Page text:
What would you do if Internet thieves stole all of the money in your bank account? Call your Internet attorney? Call your bank? Call the police?
Would your bank cover the theft or would you have to take the loss?
That’s the question pending right now in a lawsuit between a company in my hometown and its bank after $800,000 went missing.
Here’s what apparently happened.
Hackers used Hillary Machinery Inc.’s online credentials to access the corporate bank account online and wire transfer the money to several overseas accounts. PlainsCapital Bank was able to recover most of the money but couldn’t find $200,000 of it.
The company claims that the bank should replenish the amount into its account because the bank’s security measures for wire transfers were inadequate. The bank claims that the company is at fault and should eat the loss.
The parties are fighting it out in court. Note that once these things hit court, you use a trial lawyer rather than an Internet attorney. Each is a focused niche in the law.
“It is evident that the loss incurred by Hillary Machinery Inc., although regrettable, was not the result of a cyberattack on PlainsCapital Bank.” – Jerry Schaffner, bank president
The company could easily spend $100,000 in legal fees trying to get back the $200,000. So even if the business wins, it still loses.
Although there’s no way to guarantee that this won’t happen to you, if you’re using online banking, there are several key steps that you can take to minimize your risks.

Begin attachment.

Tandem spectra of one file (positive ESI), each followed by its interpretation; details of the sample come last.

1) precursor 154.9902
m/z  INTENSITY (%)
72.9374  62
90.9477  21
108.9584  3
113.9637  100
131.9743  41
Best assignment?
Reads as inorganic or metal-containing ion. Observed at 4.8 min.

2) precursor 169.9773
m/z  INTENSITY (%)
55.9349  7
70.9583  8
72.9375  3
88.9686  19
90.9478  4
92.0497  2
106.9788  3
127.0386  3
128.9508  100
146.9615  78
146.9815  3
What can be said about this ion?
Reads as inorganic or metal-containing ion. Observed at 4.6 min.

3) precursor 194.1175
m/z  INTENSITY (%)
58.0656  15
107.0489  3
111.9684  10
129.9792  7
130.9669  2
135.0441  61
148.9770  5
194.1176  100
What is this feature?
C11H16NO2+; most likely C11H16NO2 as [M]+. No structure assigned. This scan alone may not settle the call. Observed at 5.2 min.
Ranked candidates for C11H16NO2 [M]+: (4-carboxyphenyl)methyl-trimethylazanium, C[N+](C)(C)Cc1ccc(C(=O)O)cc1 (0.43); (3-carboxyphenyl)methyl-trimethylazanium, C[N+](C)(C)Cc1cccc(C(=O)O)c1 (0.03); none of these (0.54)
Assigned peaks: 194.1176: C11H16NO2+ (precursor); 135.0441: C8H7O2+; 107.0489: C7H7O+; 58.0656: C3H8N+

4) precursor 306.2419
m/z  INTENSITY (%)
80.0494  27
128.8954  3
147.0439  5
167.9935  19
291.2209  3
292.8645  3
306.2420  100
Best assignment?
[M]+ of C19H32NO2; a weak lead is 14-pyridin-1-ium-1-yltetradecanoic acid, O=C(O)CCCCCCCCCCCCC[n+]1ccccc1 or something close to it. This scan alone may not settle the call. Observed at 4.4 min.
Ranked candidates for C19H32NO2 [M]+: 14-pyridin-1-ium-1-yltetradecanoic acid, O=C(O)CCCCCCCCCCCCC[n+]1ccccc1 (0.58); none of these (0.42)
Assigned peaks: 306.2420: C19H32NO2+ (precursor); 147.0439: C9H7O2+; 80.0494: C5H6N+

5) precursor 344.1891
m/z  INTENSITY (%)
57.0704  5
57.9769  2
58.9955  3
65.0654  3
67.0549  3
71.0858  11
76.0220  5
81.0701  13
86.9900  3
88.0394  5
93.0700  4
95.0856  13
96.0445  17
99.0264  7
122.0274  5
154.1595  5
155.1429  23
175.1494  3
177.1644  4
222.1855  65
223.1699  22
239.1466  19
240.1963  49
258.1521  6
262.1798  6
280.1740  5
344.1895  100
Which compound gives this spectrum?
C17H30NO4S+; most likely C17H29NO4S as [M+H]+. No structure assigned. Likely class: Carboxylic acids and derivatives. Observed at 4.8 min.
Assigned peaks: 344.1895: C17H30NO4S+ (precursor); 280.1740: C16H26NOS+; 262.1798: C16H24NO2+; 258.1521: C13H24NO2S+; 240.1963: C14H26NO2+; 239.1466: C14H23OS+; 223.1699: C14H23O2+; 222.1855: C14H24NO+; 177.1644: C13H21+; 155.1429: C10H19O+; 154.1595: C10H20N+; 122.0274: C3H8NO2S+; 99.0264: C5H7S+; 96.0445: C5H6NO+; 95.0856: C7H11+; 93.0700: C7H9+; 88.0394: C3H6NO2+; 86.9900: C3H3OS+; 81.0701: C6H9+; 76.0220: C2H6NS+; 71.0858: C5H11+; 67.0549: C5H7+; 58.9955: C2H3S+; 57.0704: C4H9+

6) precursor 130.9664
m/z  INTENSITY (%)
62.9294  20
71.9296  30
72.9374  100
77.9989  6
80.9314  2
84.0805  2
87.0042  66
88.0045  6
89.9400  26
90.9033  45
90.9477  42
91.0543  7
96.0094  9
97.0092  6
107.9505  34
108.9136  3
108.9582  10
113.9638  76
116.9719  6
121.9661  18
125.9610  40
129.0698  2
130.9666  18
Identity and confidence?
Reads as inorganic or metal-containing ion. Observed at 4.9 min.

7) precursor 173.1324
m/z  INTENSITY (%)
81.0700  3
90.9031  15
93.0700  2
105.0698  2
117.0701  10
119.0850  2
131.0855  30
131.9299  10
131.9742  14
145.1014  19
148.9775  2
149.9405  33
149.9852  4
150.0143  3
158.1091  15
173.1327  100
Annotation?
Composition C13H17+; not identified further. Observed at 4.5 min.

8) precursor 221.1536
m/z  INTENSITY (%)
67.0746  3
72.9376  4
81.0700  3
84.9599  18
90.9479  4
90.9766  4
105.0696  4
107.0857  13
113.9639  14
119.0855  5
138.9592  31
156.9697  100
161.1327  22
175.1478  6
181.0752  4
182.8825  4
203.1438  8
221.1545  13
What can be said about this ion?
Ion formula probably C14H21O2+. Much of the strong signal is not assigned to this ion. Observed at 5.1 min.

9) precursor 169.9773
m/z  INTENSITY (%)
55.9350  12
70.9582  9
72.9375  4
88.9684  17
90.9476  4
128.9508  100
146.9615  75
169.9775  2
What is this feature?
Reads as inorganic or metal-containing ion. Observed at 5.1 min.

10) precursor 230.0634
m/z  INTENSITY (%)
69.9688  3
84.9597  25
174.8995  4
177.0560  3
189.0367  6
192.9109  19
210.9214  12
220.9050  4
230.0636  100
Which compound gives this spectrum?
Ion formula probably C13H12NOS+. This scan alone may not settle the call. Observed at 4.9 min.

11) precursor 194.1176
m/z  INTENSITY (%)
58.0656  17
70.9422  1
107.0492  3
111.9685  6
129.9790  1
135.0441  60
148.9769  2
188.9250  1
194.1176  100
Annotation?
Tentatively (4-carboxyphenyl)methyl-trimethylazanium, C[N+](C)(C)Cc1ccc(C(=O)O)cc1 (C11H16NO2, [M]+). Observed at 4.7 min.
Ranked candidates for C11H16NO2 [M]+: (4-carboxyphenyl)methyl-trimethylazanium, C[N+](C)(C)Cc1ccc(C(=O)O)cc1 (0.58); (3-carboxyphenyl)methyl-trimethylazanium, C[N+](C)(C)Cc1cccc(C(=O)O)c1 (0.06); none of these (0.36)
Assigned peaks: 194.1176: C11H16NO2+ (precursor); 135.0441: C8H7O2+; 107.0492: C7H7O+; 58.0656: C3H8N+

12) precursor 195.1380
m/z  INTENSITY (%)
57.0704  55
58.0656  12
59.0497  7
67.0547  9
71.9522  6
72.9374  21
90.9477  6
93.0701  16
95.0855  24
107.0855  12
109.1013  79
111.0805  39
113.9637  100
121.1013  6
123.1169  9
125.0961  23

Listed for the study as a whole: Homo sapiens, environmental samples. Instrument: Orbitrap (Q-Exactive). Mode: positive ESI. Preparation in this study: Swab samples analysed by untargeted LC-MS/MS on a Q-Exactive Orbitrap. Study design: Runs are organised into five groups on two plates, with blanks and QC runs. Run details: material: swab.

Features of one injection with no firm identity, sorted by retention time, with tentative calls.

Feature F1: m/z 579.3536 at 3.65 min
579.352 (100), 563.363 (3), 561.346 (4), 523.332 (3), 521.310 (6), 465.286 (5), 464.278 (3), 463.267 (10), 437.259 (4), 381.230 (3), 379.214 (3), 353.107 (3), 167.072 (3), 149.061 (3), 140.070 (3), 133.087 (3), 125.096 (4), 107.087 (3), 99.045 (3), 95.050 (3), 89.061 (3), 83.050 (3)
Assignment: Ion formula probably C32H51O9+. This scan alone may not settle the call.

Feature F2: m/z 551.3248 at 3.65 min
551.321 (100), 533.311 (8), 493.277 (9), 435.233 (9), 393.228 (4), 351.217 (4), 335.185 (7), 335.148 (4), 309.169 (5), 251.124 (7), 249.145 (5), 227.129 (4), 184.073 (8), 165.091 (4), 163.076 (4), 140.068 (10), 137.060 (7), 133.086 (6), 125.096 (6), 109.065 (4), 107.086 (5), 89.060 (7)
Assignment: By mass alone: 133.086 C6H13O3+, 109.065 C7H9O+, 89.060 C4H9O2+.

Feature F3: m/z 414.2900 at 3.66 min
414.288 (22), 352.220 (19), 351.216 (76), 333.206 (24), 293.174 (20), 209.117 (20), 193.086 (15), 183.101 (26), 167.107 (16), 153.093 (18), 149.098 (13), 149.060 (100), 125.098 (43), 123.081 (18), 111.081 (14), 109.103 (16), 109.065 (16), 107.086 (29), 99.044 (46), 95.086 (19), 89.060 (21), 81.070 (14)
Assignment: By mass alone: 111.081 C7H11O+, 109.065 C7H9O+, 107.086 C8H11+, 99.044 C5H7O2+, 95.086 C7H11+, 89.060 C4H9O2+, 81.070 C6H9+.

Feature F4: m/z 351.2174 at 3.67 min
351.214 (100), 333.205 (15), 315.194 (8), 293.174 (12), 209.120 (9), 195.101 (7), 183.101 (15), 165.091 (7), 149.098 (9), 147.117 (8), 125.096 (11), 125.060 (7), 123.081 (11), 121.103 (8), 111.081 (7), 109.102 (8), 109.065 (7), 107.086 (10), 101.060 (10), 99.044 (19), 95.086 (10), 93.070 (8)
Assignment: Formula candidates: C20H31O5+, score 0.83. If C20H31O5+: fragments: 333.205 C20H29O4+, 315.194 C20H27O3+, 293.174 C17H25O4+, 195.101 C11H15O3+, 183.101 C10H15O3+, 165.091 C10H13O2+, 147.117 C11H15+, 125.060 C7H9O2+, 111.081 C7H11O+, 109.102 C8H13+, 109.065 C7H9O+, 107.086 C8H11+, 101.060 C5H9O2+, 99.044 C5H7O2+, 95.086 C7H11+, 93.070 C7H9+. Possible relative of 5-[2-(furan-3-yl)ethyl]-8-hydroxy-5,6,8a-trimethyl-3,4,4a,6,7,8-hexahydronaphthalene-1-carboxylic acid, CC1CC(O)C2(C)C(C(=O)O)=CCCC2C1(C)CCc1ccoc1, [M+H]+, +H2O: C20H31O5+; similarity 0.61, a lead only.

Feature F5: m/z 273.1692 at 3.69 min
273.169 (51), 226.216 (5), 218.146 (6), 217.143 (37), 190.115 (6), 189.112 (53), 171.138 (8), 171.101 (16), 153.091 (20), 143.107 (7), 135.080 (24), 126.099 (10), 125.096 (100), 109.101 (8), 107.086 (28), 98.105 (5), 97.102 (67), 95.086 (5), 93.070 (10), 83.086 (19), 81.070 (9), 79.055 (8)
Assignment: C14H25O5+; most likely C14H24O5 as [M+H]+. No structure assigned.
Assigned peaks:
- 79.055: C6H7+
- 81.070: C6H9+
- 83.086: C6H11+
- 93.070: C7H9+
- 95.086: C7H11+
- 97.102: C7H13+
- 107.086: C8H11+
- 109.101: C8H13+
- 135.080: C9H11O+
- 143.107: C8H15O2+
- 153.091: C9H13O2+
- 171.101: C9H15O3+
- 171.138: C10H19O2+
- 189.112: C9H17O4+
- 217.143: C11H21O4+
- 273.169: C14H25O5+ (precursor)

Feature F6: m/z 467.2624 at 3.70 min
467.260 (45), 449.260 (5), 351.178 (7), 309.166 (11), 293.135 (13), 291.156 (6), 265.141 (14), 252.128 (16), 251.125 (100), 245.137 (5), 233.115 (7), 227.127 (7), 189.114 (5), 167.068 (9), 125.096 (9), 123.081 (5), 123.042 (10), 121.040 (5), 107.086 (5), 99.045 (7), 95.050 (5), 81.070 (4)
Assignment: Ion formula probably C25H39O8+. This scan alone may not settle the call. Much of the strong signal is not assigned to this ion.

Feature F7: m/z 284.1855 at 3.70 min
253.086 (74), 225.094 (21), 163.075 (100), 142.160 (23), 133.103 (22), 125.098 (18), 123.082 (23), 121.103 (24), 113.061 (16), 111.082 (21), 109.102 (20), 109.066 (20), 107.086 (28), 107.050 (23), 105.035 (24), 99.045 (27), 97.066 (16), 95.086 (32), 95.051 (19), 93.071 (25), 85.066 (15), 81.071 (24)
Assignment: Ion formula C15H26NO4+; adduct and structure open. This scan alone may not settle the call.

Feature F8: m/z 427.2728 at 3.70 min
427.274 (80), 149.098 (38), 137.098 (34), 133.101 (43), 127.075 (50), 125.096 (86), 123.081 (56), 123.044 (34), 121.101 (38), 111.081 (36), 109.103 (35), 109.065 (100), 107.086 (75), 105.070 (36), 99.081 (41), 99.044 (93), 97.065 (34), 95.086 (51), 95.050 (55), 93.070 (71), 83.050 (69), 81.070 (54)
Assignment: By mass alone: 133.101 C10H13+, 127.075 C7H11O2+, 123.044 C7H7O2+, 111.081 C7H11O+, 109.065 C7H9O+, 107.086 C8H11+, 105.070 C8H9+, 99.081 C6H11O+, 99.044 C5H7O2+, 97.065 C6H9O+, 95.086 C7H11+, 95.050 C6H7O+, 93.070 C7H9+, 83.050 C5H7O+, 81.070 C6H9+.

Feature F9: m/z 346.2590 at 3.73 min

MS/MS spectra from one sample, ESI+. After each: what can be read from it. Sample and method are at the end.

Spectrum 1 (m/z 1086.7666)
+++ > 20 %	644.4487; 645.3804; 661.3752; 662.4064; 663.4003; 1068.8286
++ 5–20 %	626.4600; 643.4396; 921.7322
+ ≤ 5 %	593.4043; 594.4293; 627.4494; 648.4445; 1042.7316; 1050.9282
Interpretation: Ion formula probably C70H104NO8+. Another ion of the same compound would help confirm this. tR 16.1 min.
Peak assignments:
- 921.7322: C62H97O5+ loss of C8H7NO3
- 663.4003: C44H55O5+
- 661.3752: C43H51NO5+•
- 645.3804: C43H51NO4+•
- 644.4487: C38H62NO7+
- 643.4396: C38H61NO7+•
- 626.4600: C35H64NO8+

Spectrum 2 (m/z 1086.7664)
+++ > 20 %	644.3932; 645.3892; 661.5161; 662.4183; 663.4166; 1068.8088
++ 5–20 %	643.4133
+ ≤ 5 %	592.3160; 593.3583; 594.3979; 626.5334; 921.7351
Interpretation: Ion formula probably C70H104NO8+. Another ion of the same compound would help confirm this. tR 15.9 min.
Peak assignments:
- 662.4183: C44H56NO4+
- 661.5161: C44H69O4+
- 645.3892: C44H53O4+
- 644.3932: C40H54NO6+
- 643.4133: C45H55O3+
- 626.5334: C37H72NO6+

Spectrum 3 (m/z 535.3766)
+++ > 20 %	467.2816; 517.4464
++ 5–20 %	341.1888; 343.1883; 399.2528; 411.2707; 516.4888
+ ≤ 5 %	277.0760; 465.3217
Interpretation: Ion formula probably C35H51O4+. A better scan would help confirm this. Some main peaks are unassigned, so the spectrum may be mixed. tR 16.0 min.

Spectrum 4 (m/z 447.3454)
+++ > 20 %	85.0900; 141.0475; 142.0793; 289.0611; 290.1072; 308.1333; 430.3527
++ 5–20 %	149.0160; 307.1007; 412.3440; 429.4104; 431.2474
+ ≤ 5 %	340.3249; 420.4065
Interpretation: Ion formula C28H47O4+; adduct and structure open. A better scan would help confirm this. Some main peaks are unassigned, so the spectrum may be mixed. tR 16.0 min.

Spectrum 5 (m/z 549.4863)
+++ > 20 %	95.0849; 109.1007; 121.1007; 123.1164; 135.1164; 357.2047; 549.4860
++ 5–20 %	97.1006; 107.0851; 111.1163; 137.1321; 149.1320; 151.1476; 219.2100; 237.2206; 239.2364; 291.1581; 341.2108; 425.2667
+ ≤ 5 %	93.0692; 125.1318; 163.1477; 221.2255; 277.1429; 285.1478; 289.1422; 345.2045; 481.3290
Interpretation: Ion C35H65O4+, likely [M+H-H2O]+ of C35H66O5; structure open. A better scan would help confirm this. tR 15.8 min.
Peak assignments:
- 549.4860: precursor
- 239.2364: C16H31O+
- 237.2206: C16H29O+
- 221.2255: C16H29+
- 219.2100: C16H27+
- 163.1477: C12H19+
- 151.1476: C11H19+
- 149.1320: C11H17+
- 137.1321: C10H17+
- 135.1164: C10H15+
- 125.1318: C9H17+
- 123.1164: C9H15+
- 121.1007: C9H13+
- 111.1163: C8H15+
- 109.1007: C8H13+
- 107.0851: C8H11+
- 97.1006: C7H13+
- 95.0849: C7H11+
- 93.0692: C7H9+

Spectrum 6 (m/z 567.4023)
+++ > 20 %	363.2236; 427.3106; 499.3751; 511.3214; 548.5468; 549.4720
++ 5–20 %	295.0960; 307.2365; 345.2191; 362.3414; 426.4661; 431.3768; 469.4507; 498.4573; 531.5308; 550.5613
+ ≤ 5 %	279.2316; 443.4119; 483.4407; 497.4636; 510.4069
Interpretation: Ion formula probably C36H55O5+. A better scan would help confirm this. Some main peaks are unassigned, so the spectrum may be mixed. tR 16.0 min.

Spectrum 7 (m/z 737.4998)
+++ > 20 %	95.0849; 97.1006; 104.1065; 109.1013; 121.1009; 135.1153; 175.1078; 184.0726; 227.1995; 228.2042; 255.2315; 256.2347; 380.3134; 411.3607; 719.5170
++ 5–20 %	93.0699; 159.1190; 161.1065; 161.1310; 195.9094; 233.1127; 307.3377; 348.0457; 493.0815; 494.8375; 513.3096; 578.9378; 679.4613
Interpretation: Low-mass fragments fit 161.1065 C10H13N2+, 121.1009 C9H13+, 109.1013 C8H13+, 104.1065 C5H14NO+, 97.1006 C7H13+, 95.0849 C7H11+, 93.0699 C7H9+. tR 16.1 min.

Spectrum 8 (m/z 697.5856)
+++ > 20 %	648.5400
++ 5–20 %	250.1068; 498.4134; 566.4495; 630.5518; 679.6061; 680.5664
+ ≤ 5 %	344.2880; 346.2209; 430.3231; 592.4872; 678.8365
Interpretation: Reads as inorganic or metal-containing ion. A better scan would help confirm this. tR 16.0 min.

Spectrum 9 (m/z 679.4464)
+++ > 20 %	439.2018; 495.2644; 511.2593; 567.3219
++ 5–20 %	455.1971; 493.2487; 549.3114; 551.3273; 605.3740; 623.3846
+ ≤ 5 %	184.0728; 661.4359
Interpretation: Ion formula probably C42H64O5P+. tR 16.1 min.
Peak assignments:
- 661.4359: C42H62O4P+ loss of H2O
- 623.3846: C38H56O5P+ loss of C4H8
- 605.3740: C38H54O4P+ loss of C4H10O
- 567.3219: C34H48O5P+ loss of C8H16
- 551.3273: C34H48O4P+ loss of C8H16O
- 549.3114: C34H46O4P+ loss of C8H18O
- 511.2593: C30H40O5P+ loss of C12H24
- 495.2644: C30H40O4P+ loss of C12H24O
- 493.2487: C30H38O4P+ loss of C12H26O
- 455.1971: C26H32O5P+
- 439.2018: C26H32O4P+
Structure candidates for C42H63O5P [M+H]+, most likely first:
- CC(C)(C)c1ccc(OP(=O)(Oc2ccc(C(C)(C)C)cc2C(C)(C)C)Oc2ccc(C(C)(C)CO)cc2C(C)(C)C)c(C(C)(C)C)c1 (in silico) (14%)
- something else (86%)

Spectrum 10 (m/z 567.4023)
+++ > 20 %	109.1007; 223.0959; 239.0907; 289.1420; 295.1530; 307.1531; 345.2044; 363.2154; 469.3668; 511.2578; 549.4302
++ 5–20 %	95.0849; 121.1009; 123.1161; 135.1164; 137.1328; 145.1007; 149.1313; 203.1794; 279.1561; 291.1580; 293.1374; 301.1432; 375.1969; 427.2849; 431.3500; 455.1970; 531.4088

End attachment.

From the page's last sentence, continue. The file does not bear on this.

- Limit the number of people who have access to your online banking username and password.
- Change your password frequently. When creating your passwords, use a combination of lower and uppercase letters, numbers, and symbols if possible. Example: QH@2pu!v63f
- Set up e-mail key alerts with your bank that inform you immediately when a transfer or payment over a certain dollar amount (Example: $100) has been made from your account.
- Never click on links in unsolicited e-mails that appear to be from your bank. These may be phishing attempts to obtain your online credentials using a website that looks like your bank but really is designed by scam artists to commit fraud.
When in doubt, talk with your Internet attorney and online security specialists before doing something that could cost you a fortune because of cybertheft.
Hat tip: Texas business countersues bank in connection with $800,000 cyber theft
PlainsCapital suing client Hillary Machinery over cybersecurity